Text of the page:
Written by Maria Martin, MD - PGY-2 Resident at Kaiser San Francisco OBGYN Residency Program…
January 12, 2014
Arrived in New Mexico yesterday afternoon, made a quick pit stop at Target, and then headed into the beautiful wilderness of the Southwest US. The views were unbelievable. Alien is too unkind of a word. Maybe another world would be a better description. The whole stretch between Albuquerque and Fort Defiance has the distinct feel that it all used to be underwater. The colors are more Martian than Midwestern. I imagine that if in the future Mars were terra-formed, this would not be such a dissimilar place.
One of my lovely roommates who is a PT student, here for her clinical rotation, took me around the hospital today. It is very new, likely less than 10 years old. From her description, it sounds like a busy place during the week, but on a Sunday afternoon, it was calm.
I have already gotten lots of reading done here. Already completed a good number of chapters from Berkowitz’s Pediatrics and Sapiro’s.
The scenery is beautiful, and the sun seems extra bright here. No bay area fog and gloom in the morning. The air is so crisp and clean seeming.
I am excited to meet my fellow pediatrics group. I am also excited to plan some hiking and day trips. There are plenty of attractions nearby, but after my day of travel yesterday and adjusting to the elevation of over 7000, as reported by the car rental gentleman, I was more than just a little wiped out. I haven’t had cell service at a time that I remembered that I wanted to look that up.
I am working on being able to say the name of the hospital. Spelled Tsehootsooi. I am trying, but I think I need to hear it a few more times. I should have paid more attention to Boris when he tried to teach me the International Phonetic Alphabet.
January 13, 2014
First day of work: orientation. I learned a little about Navajo Culture from a cultural liaison. He even brought us ‘puberty bread’! Which is the bread that is made during the ceremony, 4 days!, that symbolizes the transition of a child to a young adult. It tasted like smoke and corn.
Navajo is incredibly difficult for me to get my brain to remember it and my mouth to form it. Still working on the hospital name. I think I am getting closer. I learned that it means the something along the lines of ‘the rock and the meadow’. Apparently the meadow east of the hospital is beautiful in the spring and summer, but the rocks are impressive all year round. Beautiful red rock jutting out in stark contrast to the sandy surrounding plains.
Learned some about the some of the unique features of the hospital (including the non standard rotational doors) and about the symbolic meanings of the cardinal directions: east, life/birth/infancy/purity/thinking/white; south, toddler/planning/blue, west, yellow/puberty/adulthood; north, black/ill spirits.
Saw my first patient in the late afternoon. Very diverse patients in clinic, everything from oncology patients to rheumatology patients to colds and coughs and minor skin complaints.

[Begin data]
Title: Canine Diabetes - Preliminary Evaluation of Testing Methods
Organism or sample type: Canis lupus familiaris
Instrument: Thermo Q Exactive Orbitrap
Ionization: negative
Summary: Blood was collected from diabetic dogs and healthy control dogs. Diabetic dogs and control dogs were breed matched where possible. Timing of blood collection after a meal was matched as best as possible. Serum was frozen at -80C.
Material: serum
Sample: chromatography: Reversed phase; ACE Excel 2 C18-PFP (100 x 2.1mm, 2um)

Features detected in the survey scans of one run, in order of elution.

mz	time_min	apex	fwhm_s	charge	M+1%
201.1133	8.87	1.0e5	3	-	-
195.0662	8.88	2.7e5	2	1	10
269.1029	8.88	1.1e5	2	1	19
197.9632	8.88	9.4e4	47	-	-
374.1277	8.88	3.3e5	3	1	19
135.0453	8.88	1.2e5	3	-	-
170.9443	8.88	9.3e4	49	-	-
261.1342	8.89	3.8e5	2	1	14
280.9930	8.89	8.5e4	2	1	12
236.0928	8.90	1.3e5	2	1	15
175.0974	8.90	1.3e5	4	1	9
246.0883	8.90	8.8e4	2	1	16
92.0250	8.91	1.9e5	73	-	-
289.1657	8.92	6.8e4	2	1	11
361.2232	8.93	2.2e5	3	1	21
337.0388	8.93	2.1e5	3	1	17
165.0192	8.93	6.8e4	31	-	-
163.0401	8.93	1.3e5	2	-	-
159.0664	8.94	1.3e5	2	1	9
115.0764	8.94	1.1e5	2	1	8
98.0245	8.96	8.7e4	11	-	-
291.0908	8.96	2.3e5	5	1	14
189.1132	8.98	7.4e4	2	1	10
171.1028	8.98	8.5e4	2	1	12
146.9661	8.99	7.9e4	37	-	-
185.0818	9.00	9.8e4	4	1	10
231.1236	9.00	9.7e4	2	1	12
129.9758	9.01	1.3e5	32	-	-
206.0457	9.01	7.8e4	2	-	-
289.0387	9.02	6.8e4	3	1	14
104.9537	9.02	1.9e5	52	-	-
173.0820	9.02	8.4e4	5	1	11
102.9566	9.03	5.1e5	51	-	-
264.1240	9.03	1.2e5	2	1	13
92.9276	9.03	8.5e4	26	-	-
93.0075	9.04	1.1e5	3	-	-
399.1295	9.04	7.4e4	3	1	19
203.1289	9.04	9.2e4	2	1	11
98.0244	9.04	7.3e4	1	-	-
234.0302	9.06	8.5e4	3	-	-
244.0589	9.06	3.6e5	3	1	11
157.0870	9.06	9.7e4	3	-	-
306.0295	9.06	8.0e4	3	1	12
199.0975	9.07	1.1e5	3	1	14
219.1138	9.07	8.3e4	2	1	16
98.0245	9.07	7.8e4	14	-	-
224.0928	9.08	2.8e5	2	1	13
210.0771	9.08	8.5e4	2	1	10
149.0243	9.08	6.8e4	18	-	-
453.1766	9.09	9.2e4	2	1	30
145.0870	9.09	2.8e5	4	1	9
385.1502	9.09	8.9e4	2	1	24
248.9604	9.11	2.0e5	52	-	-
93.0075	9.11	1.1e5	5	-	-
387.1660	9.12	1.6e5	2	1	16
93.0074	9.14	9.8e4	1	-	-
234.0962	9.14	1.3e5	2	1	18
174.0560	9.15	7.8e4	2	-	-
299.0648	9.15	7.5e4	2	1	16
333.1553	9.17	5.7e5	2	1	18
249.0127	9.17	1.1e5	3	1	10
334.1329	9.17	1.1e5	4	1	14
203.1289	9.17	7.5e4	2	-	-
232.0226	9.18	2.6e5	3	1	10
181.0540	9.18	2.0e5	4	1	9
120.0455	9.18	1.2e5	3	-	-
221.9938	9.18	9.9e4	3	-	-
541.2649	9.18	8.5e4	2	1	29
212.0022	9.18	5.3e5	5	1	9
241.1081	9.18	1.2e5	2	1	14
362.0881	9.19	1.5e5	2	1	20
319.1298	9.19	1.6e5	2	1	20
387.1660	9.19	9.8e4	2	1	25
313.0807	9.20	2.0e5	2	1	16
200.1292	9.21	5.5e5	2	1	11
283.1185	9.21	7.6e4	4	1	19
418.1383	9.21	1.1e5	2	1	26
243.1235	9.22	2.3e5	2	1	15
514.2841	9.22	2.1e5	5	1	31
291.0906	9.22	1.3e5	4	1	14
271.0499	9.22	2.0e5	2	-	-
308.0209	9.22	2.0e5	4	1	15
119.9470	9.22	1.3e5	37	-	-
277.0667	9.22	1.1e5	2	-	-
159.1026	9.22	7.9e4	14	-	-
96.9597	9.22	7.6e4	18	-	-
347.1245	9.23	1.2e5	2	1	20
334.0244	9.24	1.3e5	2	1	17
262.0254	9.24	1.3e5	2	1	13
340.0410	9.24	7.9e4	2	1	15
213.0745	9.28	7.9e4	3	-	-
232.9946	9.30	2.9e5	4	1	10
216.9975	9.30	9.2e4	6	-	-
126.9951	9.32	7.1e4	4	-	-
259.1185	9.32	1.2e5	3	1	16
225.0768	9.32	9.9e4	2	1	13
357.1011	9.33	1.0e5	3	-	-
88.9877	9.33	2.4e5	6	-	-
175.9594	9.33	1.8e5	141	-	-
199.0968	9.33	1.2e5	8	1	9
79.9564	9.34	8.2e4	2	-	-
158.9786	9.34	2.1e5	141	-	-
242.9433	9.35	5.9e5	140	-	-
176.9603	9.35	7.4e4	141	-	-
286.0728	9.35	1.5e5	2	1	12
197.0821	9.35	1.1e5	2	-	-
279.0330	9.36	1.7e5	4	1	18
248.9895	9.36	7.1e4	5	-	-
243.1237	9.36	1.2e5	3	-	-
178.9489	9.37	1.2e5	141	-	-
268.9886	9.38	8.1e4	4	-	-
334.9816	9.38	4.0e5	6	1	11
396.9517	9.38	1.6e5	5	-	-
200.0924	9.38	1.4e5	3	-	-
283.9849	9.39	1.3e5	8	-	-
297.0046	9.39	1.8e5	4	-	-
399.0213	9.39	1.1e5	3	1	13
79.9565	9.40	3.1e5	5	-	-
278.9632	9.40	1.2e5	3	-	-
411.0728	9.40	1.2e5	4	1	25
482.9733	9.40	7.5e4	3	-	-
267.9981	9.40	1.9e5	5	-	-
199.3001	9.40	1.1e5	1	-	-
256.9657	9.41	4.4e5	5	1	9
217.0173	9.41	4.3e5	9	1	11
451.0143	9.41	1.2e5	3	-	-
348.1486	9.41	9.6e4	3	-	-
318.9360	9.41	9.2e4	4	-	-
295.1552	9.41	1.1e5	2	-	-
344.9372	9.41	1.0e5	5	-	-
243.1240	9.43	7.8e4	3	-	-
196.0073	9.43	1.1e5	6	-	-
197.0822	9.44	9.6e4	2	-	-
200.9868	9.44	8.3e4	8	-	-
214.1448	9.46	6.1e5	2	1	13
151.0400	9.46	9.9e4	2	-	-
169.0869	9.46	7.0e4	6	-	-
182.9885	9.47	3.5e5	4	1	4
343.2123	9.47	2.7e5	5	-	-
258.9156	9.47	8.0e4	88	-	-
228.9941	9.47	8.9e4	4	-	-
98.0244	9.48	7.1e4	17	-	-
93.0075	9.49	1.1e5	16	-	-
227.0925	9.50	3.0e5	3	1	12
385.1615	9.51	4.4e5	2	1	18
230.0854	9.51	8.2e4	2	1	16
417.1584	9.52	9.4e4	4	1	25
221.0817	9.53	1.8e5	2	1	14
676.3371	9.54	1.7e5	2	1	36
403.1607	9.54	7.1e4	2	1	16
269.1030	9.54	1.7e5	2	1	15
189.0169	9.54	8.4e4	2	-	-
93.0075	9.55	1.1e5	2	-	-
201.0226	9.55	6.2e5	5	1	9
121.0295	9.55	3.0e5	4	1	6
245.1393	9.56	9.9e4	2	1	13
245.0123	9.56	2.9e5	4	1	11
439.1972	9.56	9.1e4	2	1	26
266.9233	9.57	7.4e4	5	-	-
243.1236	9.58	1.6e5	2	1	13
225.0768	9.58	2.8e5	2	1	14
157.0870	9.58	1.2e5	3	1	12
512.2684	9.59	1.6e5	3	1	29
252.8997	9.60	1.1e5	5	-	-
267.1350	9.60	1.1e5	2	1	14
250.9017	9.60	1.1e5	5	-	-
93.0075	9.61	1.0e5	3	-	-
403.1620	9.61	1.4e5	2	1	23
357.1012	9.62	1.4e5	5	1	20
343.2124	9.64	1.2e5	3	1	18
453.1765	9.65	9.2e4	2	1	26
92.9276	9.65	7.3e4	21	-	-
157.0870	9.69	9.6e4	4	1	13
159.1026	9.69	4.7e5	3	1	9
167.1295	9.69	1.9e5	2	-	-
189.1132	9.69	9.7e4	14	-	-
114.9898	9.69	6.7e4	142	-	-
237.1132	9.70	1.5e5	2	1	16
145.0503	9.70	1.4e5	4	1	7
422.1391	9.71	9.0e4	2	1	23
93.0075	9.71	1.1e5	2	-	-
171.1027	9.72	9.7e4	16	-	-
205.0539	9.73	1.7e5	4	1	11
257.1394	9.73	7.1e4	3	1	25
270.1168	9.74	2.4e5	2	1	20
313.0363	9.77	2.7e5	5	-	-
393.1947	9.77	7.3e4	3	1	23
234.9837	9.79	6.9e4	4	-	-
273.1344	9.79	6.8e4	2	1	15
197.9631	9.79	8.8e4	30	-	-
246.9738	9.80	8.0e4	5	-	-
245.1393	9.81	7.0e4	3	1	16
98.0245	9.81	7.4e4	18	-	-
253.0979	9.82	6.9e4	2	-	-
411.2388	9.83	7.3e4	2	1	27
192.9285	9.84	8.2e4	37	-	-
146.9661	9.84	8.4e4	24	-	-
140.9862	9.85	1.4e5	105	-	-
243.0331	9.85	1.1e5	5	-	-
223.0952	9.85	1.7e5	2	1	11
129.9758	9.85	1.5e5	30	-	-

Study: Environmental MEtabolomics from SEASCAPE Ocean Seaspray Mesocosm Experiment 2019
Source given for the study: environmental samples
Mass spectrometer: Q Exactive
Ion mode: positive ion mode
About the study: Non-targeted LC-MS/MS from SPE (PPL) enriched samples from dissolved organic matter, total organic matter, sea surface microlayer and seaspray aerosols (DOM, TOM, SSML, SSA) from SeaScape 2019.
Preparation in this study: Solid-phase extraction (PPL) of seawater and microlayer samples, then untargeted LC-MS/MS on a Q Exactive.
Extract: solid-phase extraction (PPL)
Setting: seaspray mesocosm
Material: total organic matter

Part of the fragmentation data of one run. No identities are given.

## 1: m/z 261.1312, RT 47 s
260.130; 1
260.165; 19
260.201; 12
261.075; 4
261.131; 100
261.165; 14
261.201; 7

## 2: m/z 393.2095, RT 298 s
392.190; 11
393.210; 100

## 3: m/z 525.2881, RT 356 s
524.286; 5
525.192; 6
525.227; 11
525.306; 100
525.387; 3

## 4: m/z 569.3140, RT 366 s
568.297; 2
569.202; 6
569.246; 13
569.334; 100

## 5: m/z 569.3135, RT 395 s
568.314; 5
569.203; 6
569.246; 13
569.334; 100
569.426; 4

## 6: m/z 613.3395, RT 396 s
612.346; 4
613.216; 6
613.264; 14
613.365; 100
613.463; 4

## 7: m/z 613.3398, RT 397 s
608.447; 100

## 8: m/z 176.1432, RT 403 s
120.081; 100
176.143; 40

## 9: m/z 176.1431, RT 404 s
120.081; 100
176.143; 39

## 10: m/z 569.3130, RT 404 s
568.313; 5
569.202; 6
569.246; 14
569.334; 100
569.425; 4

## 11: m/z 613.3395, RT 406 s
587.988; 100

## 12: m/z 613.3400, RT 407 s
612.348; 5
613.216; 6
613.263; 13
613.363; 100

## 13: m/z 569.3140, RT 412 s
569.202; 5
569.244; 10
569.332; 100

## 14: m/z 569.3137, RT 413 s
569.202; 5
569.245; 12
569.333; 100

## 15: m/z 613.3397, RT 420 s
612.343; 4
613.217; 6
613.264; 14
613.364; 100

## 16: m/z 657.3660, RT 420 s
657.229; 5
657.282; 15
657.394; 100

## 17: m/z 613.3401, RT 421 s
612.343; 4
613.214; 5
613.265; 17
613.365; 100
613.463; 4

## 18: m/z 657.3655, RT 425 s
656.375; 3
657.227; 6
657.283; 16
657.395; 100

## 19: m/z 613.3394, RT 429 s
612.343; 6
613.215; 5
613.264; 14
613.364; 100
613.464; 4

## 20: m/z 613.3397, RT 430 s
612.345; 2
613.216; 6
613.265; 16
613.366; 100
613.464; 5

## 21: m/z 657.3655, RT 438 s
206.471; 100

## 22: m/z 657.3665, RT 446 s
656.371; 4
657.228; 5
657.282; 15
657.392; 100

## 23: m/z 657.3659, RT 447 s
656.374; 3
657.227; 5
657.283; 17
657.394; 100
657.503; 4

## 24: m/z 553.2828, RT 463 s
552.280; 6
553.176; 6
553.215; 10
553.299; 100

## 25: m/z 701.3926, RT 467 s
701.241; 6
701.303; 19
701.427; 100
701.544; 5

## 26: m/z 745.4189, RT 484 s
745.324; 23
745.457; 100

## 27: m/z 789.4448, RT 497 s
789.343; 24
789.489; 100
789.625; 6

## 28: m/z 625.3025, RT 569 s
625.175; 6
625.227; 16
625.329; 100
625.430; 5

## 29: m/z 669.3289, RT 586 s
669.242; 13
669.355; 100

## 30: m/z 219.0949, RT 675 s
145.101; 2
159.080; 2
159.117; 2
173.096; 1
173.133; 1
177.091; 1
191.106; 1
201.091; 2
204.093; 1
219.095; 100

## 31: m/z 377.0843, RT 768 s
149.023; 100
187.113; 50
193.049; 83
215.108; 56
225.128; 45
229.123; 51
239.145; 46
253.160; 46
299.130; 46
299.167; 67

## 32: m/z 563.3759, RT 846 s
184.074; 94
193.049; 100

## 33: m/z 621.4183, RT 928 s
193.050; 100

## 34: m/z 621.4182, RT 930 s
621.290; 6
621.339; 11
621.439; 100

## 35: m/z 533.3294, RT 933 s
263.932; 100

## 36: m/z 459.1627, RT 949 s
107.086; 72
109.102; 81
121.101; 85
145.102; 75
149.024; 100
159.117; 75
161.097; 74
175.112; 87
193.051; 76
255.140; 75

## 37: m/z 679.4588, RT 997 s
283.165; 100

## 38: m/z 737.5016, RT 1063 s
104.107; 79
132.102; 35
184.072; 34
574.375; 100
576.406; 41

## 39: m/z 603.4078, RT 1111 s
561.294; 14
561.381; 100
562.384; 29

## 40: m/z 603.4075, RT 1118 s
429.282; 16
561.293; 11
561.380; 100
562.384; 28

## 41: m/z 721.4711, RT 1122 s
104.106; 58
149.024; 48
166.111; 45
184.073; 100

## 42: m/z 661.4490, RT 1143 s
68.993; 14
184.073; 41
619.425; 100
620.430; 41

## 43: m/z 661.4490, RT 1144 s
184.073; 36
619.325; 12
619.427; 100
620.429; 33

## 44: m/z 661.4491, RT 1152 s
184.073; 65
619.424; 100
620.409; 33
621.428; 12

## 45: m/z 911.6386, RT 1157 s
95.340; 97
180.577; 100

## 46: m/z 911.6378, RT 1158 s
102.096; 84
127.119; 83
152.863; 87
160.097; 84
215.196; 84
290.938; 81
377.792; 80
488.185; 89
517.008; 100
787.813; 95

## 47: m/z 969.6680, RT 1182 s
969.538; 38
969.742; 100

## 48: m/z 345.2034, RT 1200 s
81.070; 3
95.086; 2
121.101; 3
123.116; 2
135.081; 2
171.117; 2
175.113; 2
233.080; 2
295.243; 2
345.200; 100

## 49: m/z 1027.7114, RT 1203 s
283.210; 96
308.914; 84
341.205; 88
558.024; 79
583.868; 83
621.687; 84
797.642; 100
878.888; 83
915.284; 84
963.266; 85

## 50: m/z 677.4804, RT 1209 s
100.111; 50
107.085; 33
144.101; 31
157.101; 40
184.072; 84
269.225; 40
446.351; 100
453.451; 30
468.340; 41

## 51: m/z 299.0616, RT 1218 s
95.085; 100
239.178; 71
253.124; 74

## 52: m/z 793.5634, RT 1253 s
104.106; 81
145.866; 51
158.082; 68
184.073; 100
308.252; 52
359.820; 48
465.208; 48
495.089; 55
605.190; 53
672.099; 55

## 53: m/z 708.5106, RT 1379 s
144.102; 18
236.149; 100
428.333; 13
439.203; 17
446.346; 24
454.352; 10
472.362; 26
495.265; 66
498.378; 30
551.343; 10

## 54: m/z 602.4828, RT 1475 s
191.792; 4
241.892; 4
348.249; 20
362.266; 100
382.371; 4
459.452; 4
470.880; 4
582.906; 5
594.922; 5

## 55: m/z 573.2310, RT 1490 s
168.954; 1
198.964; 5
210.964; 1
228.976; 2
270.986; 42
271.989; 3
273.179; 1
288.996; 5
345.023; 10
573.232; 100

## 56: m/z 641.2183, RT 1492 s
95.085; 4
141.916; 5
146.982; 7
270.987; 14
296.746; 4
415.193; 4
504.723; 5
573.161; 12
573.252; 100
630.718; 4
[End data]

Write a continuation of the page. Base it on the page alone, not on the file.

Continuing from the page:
I examined a patient toe to head today (Navajo culture refers to things from the ground up frequently, no head to toe here.)
Potluck tomorrow. The doctors here have been very warm and friendly. I can’t wait to spend more time in clinic.
The elevation and cold are still working me over a bit, after 7 o’clock bed is all I can think of.
January 14, 2014
Finally finished up my orientation today, and got to go to clinic all afternoon. Had a funny moment today during the CEO’s (yes the CEO spoke to the 8 new employees for about 1 hour–very nice man) talk about his motivation to make the Tsehoosooi Medical Center the best hospital in the country. He then said when people talked about great healthcare in this country to have TMC’s name up there with Kaiser Permanente!!
Seeing patients with Dr. Peterson: Good mix of not too sick kids to get my feet wet today. Hopefully tomorrow I will get a little more oriented to the clinic to figure out the work flow and get to know everyone’s name.
We had a nice potluck at Dr. Peterson house tonight. Great group of people to chat with. Very interesting to hear about everyone’s story of how they arrived at TMC.
Dr Reddy’s: many years a neonatologist, then private pediatrician, then retired and traveled the world then missed it so much that he started working again and then took a permanent position at TMC.
The family medicine and internal medicine couple: young couple right out of residency both took permanent positions less than 1 year ago, and the wife is already the interim chief of internal medicine.
Then on the way home I was able to see a nearly full moon with a ‘moon dog’ around it. I tried to take a picture to capture the beautiful ‘rainbow’ of colors around the crisp moon, but my poor phone wasn’t able to even reproduce bad copy.
January 16, 2014
Went to Hogan Hozoni (spelling?) which is a care facility that assists children while they are the foster care setting. The facility is run in part by young Mennonite women. I helped my preceptor do an intake physical on the children.
Then Dr. Peterson took me on a side trip back to TMC and showed me a beautiful canyon. I took so many pictures! I hope some of them capture even a little of the wonder. I am sad I won’t be here in the spring and summer when the rains come and add some green to the landscape.
I had my first normal day of clinic today where I could do all the computer stuff that I needed to do. Little slow going as I adjusted to a completely different EMR, but I am excited for tomorrow, but I miss my dot phrases!!
I am loving my clinic experience. I am really trying to imagine myself as an attending to move myself forward in my training to feel that full burden of patient care to come up with the complete plan, follow up, and what if’s, while still living in that lovely resident bubble of not being the end of the line. So much to read and learn still, but I am reading, reading, reading, and trying to take it back to my patients. Working on those mental templates to guide myself while interviewing my patients and presenting them.